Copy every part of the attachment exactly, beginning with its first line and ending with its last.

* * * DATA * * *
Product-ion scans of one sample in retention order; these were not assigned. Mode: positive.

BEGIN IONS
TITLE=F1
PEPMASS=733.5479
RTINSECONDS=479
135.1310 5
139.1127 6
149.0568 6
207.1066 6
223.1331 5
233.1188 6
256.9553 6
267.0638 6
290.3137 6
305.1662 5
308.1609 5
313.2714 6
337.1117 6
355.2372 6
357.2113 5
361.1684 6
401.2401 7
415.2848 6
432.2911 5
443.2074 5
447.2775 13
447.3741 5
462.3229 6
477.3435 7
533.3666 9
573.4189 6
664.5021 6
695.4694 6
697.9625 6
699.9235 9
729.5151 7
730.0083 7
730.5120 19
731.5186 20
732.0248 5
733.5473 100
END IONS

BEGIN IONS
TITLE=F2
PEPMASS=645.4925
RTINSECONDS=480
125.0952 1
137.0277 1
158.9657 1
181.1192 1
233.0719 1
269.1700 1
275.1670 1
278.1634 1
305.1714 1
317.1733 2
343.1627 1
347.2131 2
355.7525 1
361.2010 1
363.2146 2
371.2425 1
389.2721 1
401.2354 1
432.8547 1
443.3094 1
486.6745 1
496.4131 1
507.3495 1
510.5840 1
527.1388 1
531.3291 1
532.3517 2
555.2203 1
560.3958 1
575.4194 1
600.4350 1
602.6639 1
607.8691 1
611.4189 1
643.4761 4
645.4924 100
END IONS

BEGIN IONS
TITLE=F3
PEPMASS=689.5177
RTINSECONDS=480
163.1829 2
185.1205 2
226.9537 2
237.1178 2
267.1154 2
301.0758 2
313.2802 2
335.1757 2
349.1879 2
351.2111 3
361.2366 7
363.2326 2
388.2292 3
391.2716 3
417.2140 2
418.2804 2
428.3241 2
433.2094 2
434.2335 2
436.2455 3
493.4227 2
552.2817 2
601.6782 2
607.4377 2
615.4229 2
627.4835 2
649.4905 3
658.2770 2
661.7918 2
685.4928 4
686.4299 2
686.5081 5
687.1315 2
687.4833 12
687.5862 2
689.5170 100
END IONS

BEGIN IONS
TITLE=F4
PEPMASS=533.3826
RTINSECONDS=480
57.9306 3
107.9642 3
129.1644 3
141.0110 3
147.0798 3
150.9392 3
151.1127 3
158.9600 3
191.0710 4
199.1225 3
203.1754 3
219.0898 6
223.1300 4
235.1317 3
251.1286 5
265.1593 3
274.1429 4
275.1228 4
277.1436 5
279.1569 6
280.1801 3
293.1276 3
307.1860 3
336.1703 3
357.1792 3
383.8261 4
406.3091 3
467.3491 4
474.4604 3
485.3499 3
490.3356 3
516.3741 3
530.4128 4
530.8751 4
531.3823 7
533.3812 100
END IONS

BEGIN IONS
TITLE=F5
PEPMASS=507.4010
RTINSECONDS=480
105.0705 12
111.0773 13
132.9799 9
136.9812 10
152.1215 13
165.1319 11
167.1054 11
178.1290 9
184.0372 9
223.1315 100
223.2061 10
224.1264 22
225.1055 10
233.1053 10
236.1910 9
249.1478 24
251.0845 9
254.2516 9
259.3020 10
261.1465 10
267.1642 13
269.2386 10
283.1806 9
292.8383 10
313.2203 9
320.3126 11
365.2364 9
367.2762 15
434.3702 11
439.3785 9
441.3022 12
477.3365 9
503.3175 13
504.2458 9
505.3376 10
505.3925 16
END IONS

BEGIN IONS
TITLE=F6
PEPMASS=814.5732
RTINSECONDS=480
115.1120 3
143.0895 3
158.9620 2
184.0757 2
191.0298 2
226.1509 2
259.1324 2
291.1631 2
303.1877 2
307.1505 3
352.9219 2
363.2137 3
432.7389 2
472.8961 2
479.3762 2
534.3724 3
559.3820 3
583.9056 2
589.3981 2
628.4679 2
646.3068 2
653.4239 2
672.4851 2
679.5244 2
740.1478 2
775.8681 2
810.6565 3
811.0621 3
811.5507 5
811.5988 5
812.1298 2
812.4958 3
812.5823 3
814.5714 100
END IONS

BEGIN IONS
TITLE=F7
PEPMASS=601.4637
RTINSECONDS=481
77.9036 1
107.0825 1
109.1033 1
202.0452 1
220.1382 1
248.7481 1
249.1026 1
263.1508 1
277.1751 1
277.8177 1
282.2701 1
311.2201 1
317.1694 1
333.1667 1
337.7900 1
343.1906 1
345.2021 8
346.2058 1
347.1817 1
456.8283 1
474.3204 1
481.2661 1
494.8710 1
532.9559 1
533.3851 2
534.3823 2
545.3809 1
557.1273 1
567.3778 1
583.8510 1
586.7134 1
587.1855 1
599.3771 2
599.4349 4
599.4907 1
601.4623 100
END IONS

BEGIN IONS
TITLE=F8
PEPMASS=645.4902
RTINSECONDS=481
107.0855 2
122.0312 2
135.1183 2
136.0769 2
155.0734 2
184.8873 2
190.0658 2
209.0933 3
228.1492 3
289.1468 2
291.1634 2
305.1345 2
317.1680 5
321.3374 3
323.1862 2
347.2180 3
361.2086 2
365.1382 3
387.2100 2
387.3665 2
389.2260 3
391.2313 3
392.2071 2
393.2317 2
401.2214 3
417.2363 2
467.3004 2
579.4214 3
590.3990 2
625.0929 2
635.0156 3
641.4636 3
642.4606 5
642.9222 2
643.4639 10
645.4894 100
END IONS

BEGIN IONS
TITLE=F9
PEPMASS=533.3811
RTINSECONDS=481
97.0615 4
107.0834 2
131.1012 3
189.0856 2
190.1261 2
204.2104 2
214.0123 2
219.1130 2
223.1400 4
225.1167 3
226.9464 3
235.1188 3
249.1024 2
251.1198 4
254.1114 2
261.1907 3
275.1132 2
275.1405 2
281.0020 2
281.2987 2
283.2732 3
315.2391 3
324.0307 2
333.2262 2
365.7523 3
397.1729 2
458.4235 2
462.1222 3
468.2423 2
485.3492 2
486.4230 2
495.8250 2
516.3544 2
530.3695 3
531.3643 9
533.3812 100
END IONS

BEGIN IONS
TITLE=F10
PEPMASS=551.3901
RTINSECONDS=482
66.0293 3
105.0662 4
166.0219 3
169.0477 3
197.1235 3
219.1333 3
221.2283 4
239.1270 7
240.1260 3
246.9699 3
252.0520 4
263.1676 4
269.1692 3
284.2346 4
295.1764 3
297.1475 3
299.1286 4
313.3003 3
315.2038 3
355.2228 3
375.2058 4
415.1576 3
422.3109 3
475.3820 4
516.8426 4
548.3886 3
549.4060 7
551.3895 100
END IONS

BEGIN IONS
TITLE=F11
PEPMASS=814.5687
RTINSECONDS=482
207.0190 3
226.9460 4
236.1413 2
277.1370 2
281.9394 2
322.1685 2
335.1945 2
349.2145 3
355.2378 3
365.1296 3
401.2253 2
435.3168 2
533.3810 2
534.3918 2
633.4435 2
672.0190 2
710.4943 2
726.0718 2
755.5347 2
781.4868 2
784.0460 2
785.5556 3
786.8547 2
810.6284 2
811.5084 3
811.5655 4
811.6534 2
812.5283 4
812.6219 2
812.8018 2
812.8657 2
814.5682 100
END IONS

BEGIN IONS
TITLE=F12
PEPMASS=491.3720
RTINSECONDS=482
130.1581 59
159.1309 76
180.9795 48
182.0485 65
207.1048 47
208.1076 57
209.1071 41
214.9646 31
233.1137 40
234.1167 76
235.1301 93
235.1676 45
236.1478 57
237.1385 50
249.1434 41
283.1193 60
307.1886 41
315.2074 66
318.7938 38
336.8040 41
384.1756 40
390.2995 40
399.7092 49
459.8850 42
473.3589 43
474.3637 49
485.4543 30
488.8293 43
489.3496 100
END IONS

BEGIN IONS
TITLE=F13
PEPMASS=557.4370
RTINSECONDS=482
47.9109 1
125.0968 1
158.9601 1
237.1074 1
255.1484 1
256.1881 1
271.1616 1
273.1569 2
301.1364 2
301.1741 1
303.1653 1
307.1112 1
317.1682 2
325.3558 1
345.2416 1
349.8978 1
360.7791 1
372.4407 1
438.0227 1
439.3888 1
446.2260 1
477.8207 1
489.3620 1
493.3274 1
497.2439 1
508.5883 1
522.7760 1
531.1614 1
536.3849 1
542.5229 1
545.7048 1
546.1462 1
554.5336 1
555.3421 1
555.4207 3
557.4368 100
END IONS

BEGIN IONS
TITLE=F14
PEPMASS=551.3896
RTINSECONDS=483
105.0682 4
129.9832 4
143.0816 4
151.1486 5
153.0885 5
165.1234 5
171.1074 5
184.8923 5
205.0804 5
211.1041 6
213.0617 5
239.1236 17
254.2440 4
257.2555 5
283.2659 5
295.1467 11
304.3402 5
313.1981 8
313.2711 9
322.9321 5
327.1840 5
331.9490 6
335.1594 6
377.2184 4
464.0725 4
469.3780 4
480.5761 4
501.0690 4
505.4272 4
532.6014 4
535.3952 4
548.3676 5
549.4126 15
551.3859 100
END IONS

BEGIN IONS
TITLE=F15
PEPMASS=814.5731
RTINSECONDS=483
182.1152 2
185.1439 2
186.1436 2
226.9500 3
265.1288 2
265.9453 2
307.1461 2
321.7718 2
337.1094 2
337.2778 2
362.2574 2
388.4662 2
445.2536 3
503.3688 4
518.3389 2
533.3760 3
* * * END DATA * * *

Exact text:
Product-ion scans of one sample in retention order; these were not assigned. Mode: positive.

BEGIN IONS
TITLE=F1
PEPMASS=733.5479
RTINSECONDS=479
135.1310 5
139.1127 6
149.0568 6
207.1066 6
223.1331 5
233.1188 6
256.9553 6
267.0638 6
290.3137 6
305.1662 5
308.1609 5
313.2714 6
337.1117 6
355.2372 6
357.2113 5
361.1684 6
401.2401 7
415.2848 6
432.2911 5
443.2074 5
447.2775 13
447.3741 5
462.3229 6
477.3435 7
533.3666 9
573.4189 6
664.5021 6
695.4694 6
697.9625 6
699.9235 9
729.5151 7
730.0083 7
730.5120 19
731.5186 20
732.0248 5
733.5473 100
END IONS

BEGIN IONS
TITLE=F2
PEPMASS=645.4925
RTINSECONDS=480
125.0952 1
137.0277 1
158.9657 1
181.1192 1
233.0719 1
269.1700 1
275.1670 1
278.1634 1
305.1714 1
317.1733 2
343.1627 1
347.2131 2
355.7525 1
361.2010 1
363.2146 2
371.2425 1
389.2721 1
401.2354 1
432.8547 1
443.3094 1
486.6745 1
496.4131 1
507.3495 1
510.5840 1
527.1388 1
531.3291 1
532.3517 2
555.2203 1
560.3958 1
575.4194 1
600.4350 1
602.6639 1
607.8691 1
611.4189 1
643.4761 4
645.4924 100
END IONS

BEGIN IONS
TITLE=F3
PEPMASS=689.5177
RTINSECONDS=480
163.1829 2
185.1205 2
226.9537 2
237.1178 2
267.1154 2
301.0758 2
313.2802 2
335.1757 2
349.1879 2
351.2111 3
361.2366 7
363.2326 2
388.2292 3
391.2716 3
417.2140 2
418.2804 2
428.3241 2
433.2094 2
434.2335 2
436.2455 3
493.4227 2
552.2817 2
601.6782 2
607.4377 2
615.4229 2
627.4835 2
649.4905 3
658.2770 2
661.7918 2
685.4928 4
686.4299 2
686.5081 5
687.1315 2
687.4833 12
687.5862 2
689.5170 100
END IONS

BEGIN IONS
TITLE=F4
PEPMASS=533.3826
RTINSECONDS=480
57.9306 3
107.9642 3
129.1644 3
141.0110 3
147.0798 3
150.9392 3
151.1127 3
158.9600 3
191.0710 4
199.1225 3
203.1754 3
219.0898 6
223.1300 4
235.1317 3
251.1286 5
265.1593 3
274.1429 4
275.1228 4
277.1436 5
279.1569 6
280.1801 3
293.1276 3
307.1860 3
336.1703 3
357.1792 3
383.8261 4
406.3091 3
467.3491 4
474.4604 3
485.3499 3
490.3356 3
516.3741 3
530.4128 4
530.8751 4
531.3823 7
533.3812 100
END IONS

BEGIN IONS
TITLE=F5
PEPMASS=507.4010
RTINSECONDS=480
105.0705 12
111.0773 13
132.9799 9
136.9812 10
152.1215 13
165.1319 11
167.1054 11
178.1290 9
184.0372 9
223.1315 100
223.2061 10
224.1264 22
225.1055 10
233.1053 10
236.1910 9
249.1478 24
251.0845 9
254.2516 9
259.3020 10
261.1465 10
267.1642 13
269.2386 10
283.1806 9
292.8383 10
313.2203 9
320.3126 11
365.2364 9
367.2762 15
434.3702 11
439.3785 9
441.3022 12
477.3365 9
503.3175 13
504.2458 9
505.3376 10
505.3925 16
END IONS

BEGIN IONS
TITLE=F6
PEPMASS=814.5732
RTINSECONDS=480
115.1120 3
143.0895 3
158.9620 2
184.0757 2
191.0298 2
226.1509 2
259.1324 2
291.1631 2
303.1877 2
307.1505 3
352.9219 2
363.2137 3
432.7389 2
472.8961 2
479.3762 2
534.3724 3
559.3820 3
583.9056 2
589.3981 2
628.4679 2
646.3068 2
653.4239 2
672.4851 2
679.5244 2
740.1478 2
775.8681 2
810.6565 3
811.0621 3
811.5507 5
811.5988 5
812.1298 2
812.4958 3
812.5823 3
814.5714 100
END IONS

BEGIN IONS
TITLE=F7
PEPMASS=601.4637
RTINSECONDS=481
77.9036 1
107.0825 1
109.1033 1
202.0452 1
220.1382 1
248.7481 1
249.1026 1
263.1508 1
277.1751 1
277.8177 1
282.2701 1
311.2201 1
317.1694 1
333.1667 1
337.7900 1
343.1906 1
345.2021 8
346.2058 1
347.1817 1
456.8283 1
474.3204 1
481.2661 1
494.8710 1
532.9559 1
533.3851 2
534.3823 2
545.3809 1
557.1273 1
567.3778 1
583.8510 1
586.7134 1
587.1855 1
599.3771 2
599.4349 4
599.4907 1
601.4623 100
END IONS

BEGIN IONS
TITLE=F8
PEPMASS=645.4902
RTINSECONDS=481
107.0855 2
122.0312 2
135.1183 2
136.0769 2
155.0734 2
184.8873 2
190.0658 2
209.0933 3
228.1492 3
289.1468 2
291.1634 2
305.1345 2
317.1680 5
321.3374 3
323.1862 2
347.2180 3
361.2086 2
365.1382 3
387.2100 2
387.3665 2
389.2260 3
391.2313 3
392.2071 2
393.2317 2
401.2214 3
417.2363 2
467.3004 2
579.4214 3
590.3990 2
625.0929 2
635.0156 3
641.4636 3
642.4606 5
642.9222 2
643.4639 10
645.4894 100
END IONS

BEGIN IONS
TITLE=F9
PEPMASS=533.3811
RTINSECONDS=481
97.0615 4
107.0834 2
131.1012 3
189.0856 2
190.1261 2
204.2104 2
214.0123 2
219.1130 2
223.1400 4
225.1167 3
226.9464 3
235.1188 3
249.1024 2
251.1198 4
254.1114 2
261.1907 3
275.1132 2
275.1405 2
281.0020 2
281.2987 2
283.2732 3
315.2391 3
324.0307 2
333.2262 2
365.7523 3
397.1729 2
458.4235 2
462.1222 3
468.2423 2
485.3492 2
486.4230 2
495.8250 2
516.3544 2
530.3695 3
531.3643 9
533.3812 100
END IONS

BEGIN IONS
TITLE=F10
PEPMASS=551.3901
RTINSECONDS=482
66.0293 3
105.0662 4
166.0219 3
169.0477 3
197.1235 3
219.1333 3
221.2283 4
239.1270 7
240.1260 3
246.9699 3
252.0520 4
263.1676 4
269.1692 3
284.2346 4
295.1764 3
297.1475 3
299.1286 4
313.3003 3
315.2038 3
355.2228 3
375.2058 4
415.1576 3
422.3109 3
475.3820 4
516.8426 4
548.3886 3
549.4060 7
551.3895 100
END IONS

BEGIN IONS
TITLE=F11
PEPMASS=814.5687
RTINSECONDS=482
207.0190 3
226.9460 4
236.1413 2
277.1370 2
281.9394 2
322.1685 2
335.1945 2
349.2145 3
355.2378 3
365.1296 3
401.2253 2
435.3168 2
533.3810 2
534.3918 2
633.4435 2
672.0190 2
710.4943 2
726.0718 2
755.5347 2
781.4868 2
784.0460 2
785.5556 3
786.8547 2
810.6284 2
811.5084 3
811.5655 4
811.6534 2
812.5283 4
812.6219 2
812.8018 2
812.8657 2
814.5682 100
END IONS

BEGIN IONS
TITLE=F12
PEPMASS=491.3720
RTINSECONDS=482
130.1581 59
159.1309 76
180.9795 48
182.0485 65
207.1048 47
208.1076 57
209.1071 41
214.9646 31
233.1137 40
234.1167 76
235.1301 93
235.1676 45
236.1478 57
237.1385 50
249.1434 41
283.1193 60
307.1886 41
315.2074 66
318.7938 38
336.8040 41
384.1756 40
390.2995 40
399.7092 49
459.8850 42
473.3589 43
474.3637 49
485.4543 30
488.8293 43
489.3496 100
END IONS

BEGIN IONS
TITLE=F13
PEPMASS=557.4370
RTINSECONDS=482
47.9109 1
125.0968 1
158.9601 1
237.1074 1
255.1484 1
256.1881 1
271.1616 1
273.1569 2
301.1364 2
301.1741 1
303.1653 1
307.1112 1
317.1682 2
325.3558 1
345.2416 1
349.8978 1
360.7791 1
372.4407 1
438.0227 1
439.3888 1
446.2260 1
477.8207 1
489.3620 1
493.3274 1
497.2439 1
508.5883 1
522.7760 1
531.1614 1
536.3849 1
542.5229 1
545.7048 1
546.1462 1
554.5336 1
555.3421 1
555.4207 3
557.4368 100
END IONS

BEGIN IONS
TITLE=F14
PEPMASS=551.3896
RTINSECONDS=483
105.0682 4
129.9832 4
143.0816 4
151.1486 5
153.0885 5
165.1234 5
171.1074 5
184.8923 5
205.0804 5
211.1041 6
213.0617 5
239.1236 17
254.2440 4
257.2555 5
283.2659 5
295.1467 11
304.3402 5
313.1981 8
313.2711 9
322.9321 5
327.1840 5
331.9490 6
335.1594 6
377.2184 4
464.0725 4
469.3780 4
480.5761 4
501.0690 4
505.4272 4
532.6014 4
535.3952 4
548.3676 5
549.4126 15
551.3859 100
END IONS

BEGIN IONS
TITLE=F15
PEPMASS=814.5731
RTINSECONDS=483
182.1152 2
185.1439 2
186.1436 2
226.9500 3
265.1288 2
265.9453 2
307.1461 2
321.7718 2
337.1094 2
337.2778 2
362.2574 2
388.4662 2
445.2536 3
503.3688 4
518.3389 2
533.3760 3